According to a story in the Washington Post, Dillon told his family that he etched his name, the date of the attack and a message on the inside of the timepiece. Years later, in 1906 - forty years after he inscribed the message - Dillon told a NY Times reporter specifically what the message was:
"The first gun is fired. Slavery is dead. Thank God we have a President who at least will try."
The watch was donated by the Lincoln family to the Smithsonian, where it is occasionally put on exhibit but is generally considered to be a "minor artifact."
The family of the watchmaker recently uncovered evidence that the family legend may indeed be fact; the Smithsonian decided to find out for sure. Yesterday, the watch was opened...and a message from the past was revealed:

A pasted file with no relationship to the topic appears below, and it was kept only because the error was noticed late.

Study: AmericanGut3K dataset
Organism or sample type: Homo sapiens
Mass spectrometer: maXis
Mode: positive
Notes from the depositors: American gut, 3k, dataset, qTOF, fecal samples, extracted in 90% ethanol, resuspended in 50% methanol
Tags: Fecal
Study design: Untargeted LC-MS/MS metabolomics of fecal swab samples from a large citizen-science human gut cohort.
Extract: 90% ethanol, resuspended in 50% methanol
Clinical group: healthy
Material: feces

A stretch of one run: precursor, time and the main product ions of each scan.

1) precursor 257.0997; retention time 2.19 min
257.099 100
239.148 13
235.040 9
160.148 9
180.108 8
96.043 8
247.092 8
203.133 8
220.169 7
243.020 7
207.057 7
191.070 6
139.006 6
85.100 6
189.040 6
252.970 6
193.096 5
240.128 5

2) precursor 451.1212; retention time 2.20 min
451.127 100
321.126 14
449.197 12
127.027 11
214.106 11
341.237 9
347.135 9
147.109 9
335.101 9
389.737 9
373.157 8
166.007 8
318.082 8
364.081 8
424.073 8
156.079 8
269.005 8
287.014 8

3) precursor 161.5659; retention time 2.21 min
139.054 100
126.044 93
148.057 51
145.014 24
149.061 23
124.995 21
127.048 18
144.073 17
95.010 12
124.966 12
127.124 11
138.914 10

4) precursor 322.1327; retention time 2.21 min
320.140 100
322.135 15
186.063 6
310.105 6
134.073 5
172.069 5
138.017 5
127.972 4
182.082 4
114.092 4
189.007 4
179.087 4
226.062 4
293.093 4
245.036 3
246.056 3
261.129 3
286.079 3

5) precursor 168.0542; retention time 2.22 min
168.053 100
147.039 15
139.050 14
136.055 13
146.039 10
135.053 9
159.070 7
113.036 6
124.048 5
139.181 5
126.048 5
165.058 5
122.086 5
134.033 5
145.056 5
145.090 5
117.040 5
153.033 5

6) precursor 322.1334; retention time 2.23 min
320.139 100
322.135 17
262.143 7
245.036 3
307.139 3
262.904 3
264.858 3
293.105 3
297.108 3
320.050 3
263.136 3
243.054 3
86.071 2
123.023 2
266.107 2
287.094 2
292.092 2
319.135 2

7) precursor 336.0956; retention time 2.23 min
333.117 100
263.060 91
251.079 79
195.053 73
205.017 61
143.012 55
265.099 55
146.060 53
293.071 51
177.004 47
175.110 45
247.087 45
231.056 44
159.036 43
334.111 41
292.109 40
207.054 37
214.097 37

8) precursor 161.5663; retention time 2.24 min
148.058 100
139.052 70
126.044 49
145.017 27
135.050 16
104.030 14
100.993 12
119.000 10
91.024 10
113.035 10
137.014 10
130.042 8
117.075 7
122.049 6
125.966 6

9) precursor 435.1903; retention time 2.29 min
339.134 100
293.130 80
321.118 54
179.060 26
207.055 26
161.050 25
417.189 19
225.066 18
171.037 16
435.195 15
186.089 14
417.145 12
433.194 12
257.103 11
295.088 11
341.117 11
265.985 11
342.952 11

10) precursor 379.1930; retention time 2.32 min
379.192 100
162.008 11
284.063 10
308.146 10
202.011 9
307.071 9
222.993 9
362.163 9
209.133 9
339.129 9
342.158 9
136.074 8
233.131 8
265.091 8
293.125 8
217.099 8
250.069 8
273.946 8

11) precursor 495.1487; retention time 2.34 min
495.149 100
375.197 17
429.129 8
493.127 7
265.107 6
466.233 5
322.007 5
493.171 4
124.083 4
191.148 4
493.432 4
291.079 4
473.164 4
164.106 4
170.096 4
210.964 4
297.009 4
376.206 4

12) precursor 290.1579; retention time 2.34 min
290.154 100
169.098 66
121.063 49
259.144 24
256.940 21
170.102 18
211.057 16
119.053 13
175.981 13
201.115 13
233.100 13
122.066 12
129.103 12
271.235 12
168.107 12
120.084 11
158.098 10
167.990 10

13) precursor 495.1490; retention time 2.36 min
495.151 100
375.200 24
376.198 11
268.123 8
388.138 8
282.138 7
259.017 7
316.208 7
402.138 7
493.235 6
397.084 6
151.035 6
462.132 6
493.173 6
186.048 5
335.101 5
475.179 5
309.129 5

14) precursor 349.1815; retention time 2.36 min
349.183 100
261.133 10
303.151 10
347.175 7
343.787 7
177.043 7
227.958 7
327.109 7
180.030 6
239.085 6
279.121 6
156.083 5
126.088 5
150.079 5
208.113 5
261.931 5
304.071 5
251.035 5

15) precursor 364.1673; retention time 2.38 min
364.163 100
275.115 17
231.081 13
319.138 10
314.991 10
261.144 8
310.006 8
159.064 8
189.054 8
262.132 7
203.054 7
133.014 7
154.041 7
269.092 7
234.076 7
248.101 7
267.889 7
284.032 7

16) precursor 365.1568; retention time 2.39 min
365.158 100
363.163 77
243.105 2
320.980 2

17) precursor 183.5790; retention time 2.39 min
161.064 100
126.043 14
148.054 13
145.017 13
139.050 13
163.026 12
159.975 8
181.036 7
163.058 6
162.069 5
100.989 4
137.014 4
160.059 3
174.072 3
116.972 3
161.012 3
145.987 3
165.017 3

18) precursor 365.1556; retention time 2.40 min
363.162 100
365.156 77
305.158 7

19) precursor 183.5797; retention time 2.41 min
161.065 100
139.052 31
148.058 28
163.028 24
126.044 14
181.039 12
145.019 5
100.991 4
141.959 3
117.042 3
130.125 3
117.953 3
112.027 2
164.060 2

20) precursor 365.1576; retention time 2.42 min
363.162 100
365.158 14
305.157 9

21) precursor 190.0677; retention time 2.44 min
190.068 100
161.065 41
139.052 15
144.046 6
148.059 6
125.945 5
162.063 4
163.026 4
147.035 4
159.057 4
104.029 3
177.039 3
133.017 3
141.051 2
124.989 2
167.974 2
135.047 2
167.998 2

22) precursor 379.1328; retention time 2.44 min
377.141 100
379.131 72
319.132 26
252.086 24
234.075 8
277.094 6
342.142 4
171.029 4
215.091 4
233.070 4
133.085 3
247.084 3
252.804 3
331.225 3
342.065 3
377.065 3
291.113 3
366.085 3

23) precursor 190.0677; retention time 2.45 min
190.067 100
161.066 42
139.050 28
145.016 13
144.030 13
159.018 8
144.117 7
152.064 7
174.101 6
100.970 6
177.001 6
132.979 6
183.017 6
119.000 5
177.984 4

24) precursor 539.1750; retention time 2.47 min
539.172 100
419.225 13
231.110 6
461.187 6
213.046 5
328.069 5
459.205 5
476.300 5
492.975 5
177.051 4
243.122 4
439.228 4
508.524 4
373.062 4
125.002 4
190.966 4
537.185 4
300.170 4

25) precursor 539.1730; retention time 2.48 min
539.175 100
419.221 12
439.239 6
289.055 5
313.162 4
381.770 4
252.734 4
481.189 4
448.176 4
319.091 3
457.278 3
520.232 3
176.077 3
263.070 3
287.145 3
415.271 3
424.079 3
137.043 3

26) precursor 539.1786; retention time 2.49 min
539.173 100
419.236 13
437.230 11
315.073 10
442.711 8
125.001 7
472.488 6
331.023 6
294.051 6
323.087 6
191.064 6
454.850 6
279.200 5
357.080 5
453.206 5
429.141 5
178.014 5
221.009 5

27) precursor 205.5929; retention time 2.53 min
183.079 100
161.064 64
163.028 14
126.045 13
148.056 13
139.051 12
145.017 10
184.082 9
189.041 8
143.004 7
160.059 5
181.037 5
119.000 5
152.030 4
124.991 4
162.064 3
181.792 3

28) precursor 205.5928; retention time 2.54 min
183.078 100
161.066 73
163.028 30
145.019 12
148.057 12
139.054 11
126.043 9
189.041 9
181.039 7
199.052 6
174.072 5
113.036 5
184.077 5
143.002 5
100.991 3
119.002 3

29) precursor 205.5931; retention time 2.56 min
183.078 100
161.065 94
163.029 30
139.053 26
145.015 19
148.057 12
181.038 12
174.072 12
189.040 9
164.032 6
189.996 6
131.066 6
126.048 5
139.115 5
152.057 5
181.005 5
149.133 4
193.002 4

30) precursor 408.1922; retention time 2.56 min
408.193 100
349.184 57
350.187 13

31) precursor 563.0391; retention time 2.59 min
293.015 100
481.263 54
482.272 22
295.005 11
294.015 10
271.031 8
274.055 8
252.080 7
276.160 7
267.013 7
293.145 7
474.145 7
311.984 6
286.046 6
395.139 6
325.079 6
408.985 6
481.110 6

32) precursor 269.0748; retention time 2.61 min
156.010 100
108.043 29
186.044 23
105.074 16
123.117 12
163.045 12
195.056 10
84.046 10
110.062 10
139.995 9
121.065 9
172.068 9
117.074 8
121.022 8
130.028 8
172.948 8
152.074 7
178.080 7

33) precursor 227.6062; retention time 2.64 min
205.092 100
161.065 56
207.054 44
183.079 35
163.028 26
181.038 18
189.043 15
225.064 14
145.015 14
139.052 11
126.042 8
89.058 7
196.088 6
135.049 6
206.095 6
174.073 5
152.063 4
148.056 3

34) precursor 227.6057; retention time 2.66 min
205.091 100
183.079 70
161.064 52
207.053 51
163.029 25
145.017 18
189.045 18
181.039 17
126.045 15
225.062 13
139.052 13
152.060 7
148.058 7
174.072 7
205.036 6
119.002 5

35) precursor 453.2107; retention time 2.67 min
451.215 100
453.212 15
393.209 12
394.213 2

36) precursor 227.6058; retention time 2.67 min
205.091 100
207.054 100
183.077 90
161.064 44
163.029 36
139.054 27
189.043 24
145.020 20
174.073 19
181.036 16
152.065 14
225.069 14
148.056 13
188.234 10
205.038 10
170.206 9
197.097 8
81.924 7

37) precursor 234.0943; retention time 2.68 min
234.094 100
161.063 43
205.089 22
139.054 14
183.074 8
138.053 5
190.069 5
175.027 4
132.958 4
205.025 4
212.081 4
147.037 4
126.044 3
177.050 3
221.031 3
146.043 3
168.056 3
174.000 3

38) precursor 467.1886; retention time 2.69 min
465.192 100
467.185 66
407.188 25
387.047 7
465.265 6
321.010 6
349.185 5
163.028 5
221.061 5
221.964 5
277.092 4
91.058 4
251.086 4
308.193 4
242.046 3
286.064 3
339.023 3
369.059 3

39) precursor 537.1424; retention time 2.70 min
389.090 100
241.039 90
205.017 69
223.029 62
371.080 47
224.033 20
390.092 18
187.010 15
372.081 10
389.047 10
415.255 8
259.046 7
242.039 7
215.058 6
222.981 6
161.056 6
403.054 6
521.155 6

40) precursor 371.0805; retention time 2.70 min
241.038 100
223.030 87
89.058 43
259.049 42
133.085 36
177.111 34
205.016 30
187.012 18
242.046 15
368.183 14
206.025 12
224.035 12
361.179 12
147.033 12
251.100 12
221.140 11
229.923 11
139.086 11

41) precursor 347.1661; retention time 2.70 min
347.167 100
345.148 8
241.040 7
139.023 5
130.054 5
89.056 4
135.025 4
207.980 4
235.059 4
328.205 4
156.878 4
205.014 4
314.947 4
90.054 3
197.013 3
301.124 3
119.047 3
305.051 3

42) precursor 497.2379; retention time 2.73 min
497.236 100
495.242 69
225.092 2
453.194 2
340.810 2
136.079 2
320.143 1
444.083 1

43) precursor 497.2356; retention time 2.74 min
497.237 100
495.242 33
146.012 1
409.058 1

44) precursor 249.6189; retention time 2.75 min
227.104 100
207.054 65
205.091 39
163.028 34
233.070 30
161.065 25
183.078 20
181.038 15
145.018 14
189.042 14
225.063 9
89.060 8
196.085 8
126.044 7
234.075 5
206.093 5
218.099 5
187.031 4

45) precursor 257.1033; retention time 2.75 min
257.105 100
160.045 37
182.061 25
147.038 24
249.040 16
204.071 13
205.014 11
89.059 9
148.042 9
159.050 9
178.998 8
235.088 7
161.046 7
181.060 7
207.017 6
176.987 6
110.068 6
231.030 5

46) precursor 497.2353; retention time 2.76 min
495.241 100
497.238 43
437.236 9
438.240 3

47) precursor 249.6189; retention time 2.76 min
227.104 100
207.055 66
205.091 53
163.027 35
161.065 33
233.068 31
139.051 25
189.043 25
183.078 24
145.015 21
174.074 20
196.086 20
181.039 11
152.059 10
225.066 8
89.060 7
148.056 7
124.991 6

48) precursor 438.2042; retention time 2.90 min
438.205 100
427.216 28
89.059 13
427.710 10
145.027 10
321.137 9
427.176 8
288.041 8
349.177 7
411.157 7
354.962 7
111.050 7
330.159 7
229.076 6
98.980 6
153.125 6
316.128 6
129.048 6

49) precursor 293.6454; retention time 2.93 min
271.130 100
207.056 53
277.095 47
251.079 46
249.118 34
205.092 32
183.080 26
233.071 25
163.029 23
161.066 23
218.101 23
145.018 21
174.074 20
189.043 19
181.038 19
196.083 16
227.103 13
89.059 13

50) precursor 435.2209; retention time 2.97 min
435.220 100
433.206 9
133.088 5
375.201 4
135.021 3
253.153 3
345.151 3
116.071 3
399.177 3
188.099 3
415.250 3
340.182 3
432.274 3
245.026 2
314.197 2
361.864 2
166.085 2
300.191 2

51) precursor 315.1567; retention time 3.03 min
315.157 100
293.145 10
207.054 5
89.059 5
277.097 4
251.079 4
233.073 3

"Jonathan Dillon April 13-1861. Fort Sumpter [sic] was attacked by the rebels on the above date thank God we have a government."
So Jonathon Dillon was both right and wrong when he told people about the message he'd left in Lincoln's watch. The message was real - but Dillon's memory had changed the details. In memory, his details were more vivid, his predictions of the future quite firm - and accurate. In his memory, he believed his message made note of his faith in Lincoln and that it included his prediction of the end of slavery.
The actual message made note only of the moment and indicated Dillon's appreciation of the much broader "government" - instead of Lincoln himself.
Memory is elusive. It can paint such a vivid picture - but memory also embellishes, adds facts, details, names and faces that may not necessarily have been included in the moment we remember. Dillon remembered the message, but the details he remembered had been strengthened by the facts that followed.